But each time these specialists would look in on her, the visit would be put on the bill. Which, like the team of specialists, was daily growing bigger. It was, after all, a state-of-the-art private hospital. With high overheads, including specialists who occupied expensive offices and had to earn fees in order to pay their rentals.

Twice a day we’d go to see the head doctor. No, there was no change in the patient. No, no change could be expected. No one could bring themselves to ask the question that hung in the silence like a thunderclap: How long do we go on like this, how long can we go on?

The family was reasonably well off. But how long could they afford to keep the patient in the hospital? One month? Two? A year? There were other expenses to meet, a son to be educated, futures to be provided for. But how do you put a cut-off price on a life? Even on the life of a machine kept alive by other machines.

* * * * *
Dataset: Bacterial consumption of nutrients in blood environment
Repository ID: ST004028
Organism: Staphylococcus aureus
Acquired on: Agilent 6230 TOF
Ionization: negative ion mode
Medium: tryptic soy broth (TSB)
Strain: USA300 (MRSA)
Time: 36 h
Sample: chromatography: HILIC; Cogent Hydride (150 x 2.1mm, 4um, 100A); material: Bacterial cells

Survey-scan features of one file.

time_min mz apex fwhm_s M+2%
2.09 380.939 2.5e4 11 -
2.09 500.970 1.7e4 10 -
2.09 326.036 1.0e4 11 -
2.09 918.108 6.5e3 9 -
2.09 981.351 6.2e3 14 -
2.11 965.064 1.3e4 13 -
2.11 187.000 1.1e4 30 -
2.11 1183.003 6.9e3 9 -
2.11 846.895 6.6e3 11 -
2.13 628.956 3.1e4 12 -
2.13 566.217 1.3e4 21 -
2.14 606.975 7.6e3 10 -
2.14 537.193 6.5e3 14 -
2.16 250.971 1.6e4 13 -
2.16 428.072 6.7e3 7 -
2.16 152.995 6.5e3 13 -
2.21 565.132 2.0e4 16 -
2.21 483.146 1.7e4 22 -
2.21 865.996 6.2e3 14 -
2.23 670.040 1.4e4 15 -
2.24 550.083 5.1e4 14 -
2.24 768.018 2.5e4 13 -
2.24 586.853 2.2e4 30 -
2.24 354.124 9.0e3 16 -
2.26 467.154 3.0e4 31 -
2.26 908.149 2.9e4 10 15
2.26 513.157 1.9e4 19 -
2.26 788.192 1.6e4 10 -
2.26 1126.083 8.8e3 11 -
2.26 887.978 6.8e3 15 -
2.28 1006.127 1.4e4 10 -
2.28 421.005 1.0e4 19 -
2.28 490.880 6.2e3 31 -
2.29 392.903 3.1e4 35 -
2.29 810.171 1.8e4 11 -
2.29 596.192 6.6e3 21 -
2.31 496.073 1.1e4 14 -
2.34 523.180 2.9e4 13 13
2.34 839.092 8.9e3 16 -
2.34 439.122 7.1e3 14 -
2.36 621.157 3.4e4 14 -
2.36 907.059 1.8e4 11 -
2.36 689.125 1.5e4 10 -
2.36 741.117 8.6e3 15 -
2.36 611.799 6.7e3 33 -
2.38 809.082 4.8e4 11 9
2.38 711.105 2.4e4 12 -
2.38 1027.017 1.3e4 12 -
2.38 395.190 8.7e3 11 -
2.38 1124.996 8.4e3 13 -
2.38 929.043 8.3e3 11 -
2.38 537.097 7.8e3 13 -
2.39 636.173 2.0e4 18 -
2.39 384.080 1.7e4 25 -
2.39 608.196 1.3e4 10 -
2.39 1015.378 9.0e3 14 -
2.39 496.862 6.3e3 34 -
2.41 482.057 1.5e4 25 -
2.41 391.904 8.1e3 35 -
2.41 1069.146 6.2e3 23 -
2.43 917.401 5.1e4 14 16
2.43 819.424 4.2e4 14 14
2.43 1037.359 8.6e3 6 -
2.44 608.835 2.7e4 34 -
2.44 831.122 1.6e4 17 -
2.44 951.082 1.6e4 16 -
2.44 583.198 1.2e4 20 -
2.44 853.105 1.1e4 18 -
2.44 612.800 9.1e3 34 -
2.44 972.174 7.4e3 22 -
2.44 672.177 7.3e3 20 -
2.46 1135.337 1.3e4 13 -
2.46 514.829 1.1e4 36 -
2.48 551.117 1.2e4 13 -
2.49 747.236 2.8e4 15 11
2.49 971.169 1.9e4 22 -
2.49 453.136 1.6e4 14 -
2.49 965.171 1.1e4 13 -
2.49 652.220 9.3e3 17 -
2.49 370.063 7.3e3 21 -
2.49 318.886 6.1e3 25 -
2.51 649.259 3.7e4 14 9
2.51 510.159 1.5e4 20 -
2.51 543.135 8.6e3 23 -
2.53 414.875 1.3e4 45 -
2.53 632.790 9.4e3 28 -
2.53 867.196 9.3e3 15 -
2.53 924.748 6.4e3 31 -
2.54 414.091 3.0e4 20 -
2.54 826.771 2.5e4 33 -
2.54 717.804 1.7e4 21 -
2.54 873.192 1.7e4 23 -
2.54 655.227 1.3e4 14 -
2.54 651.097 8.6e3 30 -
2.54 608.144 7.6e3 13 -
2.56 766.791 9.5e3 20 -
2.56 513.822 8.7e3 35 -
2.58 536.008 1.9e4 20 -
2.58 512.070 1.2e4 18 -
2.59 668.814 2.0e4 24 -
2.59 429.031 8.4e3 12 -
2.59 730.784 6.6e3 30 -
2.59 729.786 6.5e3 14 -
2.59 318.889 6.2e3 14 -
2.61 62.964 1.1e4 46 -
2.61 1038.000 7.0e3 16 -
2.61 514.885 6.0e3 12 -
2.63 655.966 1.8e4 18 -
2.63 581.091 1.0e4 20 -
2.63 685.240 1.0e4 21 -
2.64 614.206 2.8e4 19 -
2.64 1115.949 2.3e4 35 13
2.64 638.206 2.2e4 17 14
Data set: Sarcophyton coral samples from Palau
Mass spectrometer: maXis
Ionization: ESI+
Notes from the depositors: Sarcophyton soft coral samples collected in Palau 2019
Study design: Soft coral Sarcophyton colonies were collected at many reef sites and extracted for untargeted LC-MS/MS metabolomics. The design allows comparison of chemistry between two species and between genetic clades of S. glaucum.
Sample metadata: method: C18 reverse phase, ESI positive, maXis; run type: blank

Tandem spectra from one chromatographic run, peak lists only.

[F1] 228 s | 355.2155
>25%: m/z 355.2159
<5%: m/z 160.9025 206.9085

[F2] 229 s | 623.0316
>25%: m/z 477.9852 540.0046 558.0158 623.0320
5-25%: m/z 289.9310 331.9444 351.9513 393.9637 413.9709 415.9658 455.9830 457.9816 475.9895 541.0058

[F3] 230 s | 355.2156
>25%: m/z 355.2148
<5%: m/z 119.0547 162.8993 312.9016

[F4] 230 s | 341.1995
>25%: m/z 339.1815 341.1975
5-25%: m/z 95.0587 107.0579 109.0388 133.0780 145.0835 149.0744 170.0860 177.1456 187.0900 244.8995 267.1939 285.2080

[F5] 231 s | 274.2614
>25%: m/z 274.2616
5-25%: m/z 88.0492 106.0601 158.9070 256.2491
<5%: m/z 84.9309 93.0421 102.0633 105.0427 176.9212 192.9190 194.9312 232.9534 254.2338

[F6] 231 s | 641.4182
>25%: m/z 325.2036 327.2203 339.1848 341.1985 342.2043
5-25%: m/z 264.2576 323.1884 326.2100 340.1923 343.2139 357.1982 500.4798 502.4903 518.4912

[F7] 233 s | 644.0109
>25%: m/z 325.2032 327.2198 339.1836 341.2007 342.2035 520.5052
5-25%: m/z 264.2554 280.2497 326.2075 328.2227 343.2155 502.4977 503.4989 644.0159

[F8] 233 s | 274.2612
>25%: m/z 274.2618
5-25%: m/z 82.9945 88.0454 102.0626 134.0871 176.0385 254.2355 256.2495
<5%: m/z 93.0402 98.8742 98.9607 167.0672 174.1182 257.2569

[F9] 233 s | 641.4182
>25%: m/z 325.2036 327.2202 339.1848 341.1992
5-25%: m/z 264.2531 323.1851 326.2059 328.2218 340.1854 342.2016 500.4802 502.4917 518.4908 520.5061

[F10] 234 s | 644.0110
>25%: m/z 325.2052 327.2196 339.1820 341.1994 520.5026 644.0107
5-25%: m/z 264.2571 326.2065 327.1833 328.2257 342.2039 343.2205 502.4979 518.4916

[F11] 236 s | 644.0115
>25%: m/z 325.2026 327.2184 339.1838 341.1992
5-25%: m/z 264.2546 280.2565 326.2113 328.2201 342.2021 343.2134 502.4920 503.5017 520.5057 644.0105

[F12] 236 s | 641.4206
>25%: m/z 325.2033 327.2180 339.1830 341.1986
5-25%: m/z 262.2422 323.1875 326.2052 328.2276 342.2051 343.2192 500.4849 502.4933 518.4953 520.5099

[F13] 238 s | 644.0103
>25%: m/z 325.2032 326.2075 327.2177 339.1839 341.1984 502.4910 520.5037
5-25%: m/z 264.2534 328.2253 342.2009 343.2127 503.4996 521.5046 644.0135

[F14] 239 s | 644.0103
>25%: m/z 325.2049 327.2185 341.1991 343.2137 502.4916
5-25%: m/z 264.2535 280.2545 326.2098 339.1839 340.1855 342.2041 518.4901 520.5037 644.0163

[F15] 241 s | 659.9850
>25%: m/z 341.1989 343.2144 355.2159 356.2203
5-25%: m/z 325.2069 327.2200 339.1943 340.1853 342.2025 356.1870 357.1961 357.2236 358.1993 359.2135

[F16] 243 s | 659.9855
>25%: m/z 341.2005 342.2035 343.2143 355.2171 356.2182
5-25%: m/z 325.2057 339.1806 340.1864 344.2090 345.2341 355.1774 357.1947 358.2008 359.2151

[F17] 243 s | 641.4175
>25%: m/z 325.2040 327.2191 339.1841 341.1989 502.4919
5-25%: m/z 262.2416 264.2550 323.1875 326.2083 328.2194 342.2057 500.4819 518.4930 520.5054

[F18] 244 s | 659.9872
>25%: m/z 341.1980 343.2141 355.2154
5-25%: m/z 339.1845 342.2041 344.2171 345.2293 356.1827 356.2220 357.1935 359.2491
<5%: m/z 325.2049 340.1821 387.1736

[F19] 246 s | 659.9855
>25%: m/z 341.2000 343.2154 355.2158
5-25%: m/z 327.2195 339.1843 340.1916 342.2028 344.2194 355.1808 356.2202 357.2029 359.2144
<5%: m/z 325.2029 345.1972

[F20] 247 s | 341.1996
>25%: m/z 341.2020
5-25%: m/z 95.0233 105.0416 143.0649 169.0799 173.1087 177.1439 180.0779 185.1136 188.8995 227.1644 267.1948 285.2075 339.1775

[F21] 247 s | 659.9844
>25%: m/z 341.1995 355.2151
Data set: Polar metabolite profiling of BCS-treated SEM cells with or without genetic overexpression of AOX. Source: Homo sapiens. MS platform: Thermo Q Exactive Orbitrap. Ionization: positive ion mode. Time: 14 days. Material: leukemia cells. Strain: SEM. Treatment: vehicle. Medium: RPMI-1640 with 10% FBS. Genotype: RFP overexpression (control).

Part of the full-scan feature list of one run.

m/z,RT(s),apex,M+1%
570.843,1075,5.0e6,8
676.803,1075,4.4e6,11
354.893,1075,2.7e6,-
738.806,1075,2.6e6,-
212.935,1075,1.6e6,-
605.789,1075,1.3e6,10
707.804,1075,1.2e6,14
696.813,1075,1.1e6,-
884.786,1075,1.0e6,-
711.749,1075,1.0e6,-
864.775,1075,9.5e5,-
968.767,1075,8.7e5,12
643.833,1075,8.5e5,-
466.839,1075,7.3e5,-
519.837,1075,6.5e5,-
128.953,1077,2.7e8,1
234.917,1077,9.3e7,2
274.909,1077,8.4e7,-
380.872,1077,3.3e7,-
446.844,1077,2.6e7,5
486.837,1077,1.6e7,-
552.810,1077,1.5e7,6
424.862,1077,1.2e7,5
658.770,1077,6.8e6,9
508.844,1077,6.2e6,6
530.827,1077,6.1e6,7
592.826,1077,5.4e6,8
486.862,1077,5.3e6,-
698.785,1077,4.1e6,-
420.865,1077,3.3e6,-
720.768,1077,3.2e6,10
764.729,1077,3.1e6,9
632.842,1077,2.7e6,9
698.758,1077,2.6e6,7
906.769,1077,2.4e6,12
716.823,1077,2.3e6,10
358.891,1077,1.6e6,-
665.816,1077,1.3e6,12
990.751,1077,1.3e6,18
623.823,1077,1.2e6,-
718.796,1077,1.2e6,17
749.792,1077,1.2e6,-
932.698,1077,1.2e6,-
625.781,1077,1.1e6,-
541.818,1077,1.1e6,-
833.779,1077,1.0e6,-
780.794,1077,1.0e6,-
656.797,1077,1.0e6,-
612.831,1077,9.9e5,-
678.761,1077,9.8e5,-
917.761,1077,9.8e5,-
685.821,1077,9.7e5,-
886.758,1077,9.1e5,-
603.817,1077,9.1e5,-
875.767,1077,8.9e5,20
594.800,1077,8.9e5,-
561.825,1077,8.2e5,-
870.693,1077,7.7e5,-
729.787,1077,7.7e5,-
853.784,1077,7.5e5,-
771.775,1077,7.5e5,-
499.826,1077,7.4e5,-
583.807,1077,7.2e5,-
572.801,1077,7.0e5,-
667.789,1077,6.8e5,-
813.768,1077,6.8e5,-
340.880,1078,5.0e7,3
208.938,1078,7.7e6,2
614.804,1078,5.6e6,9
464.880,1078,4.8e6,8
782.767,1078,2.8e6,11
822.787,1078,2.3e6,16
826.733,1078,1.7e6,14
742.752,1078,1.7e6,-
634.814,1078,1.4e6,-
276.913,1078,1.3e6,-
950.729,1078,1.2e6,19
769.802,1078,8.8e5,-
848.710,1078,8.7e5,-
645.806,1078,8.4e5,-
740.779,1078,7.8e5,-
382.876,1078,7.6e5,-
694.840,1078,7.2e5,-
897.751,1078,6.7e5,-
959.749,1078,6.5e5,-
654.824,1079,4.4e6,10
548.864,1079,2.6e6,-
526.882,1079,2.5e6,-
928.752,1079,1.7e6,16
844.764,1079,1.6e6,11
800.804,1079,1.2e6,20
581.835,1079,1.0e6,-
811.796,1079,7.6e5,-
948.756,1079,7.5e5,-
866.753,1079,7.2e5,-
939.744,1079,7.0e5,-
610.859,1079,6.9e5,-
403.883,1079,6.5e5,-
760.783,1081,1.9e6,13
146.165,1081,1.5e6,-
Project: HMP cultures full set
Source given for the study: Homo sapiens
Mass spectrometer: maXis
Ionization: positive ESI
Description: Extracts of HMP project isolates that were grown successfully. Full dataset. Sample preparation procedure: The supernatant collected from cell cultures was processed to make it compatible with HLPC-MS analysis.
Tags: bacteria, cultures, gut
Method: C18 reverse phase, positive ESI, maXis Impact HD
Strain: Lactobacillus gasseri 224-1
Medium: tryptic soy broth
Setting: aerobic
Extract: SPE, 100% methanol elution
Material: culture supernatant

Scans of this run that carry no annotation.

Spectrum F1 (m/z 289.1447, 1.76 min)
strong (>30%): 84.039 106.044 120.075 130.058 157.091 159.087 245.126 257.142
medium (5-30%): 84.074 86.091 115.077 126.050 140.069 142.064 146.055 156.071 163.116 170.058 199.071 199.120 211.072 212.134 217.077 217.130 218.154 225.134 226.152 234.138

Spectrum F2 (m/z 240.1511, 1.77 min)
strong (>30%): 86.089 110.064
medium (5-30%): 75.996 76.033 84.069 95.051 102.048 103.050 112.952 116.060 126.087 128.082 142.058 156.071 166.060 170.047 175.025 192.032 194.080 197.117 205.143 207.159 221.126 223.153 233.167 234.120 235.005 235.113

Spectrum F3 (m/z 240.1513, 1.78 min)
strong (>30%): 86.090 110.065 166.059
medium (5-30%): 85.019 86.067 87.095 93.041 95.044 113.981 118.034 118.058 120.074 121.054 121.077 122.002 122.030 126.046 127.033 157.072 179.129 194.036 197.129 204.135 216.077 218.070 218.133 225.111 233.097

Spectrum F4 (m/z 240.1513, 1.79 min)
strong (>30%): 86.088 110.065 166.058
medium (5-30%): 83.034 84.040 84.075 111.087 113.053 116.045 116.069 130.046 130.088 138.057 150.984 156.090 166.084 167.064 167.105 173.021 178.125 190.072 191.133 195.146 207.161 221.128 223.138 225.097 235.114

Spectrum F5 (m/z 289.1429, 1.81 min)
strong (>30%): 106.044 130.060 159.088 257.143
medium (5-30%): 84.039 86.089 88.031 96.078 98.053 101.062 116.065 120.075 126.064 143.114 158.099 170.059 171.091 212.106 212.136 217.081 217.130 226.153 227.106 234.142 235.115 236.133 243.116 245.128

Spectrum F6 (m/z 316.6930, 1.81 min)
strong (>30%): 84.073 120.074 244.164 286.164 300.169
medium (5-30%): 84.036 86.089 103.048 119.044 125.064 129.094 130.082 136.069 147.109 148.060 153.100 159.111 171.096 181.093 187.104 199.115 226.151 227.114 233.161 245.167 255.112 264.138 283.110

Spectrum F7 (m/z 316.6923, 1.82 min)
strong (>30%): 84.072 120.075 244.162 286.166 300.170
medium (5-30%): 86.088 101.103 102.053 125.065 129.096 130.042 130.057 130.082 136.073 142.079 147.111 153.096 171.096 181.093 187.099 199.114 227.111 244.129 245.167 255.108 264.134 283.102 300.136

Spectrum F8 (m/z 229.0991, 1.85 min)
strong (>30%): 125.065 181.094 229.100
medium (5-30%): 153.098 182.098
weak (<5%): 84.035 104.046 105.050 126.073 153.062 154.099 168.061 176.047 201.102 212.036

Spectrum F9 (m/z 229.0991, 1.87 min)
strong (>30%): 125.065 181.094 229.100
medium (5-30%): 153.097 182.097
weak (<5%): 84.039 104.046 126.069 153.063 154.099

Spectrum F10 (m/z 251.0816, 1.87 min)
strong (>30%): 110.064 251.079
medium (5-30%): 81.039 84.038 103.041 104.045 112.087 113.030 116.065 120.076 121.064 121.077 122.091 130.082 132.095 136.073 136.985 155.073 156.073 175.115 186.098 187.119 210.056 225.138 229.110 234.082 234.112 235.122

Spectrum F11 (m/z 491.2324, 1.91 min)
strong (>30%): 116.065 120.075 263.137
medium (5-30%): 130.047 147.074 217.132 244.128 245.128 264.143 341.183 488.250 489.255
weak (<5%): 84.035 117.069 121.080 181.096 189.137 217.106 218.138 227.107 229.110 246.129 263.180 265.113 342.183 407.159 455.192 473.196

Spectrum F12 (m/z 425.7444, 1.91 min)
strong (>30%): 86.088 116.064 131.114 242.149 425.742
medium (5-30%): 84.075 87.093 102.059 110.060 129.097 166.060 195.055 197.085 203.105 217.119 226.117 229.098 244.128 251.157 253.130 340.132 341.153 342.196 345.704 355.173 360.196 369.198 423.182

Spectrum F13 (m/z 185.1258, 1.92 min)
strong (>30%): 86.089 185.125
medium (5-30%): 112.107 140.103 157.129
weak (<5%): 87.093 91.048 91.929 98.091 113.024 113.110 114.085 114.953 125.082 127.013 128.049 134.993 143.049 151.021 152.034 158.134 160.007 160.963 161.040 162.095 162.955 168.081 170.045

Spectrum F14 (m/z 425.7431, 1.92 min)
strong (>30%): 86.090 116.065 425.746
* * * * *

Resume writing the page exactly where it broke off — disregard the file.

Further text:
The family couldn’t do it. So i volunteered. I told the head doctor there was no more money for the ICU, for the machines. The doctor looked thoughtful. I see, he said. There was no talk of the law, or of ethics. No talk of the sanctity of life. No talk of miracle cures.

Sometime that day, we weren’t told when, the machines were switched off. The patient stopped being a patient and became a closed file and a final bill. Which the family paid, racked with remorse, feeling that what they were paying was blood money. Was this sum what a life was worth, no more and no less? To the loss of a loved one was added the burden of guilt.

Parliament (in India) can legislate on the ethics of euthanasia. Who’s going to legislate on the economics of death, and the cost that conscience has to bear? What is the price of someone you love?

by Jug Suraiya in The Times of India

P.S. In Nov. ‘10 my mother was in ICU in Chennai for the last 10 days of her life where she died due to complications from breast cancer. This article describes the exact state of events that happened to me and my family. I couldn’t have described it better.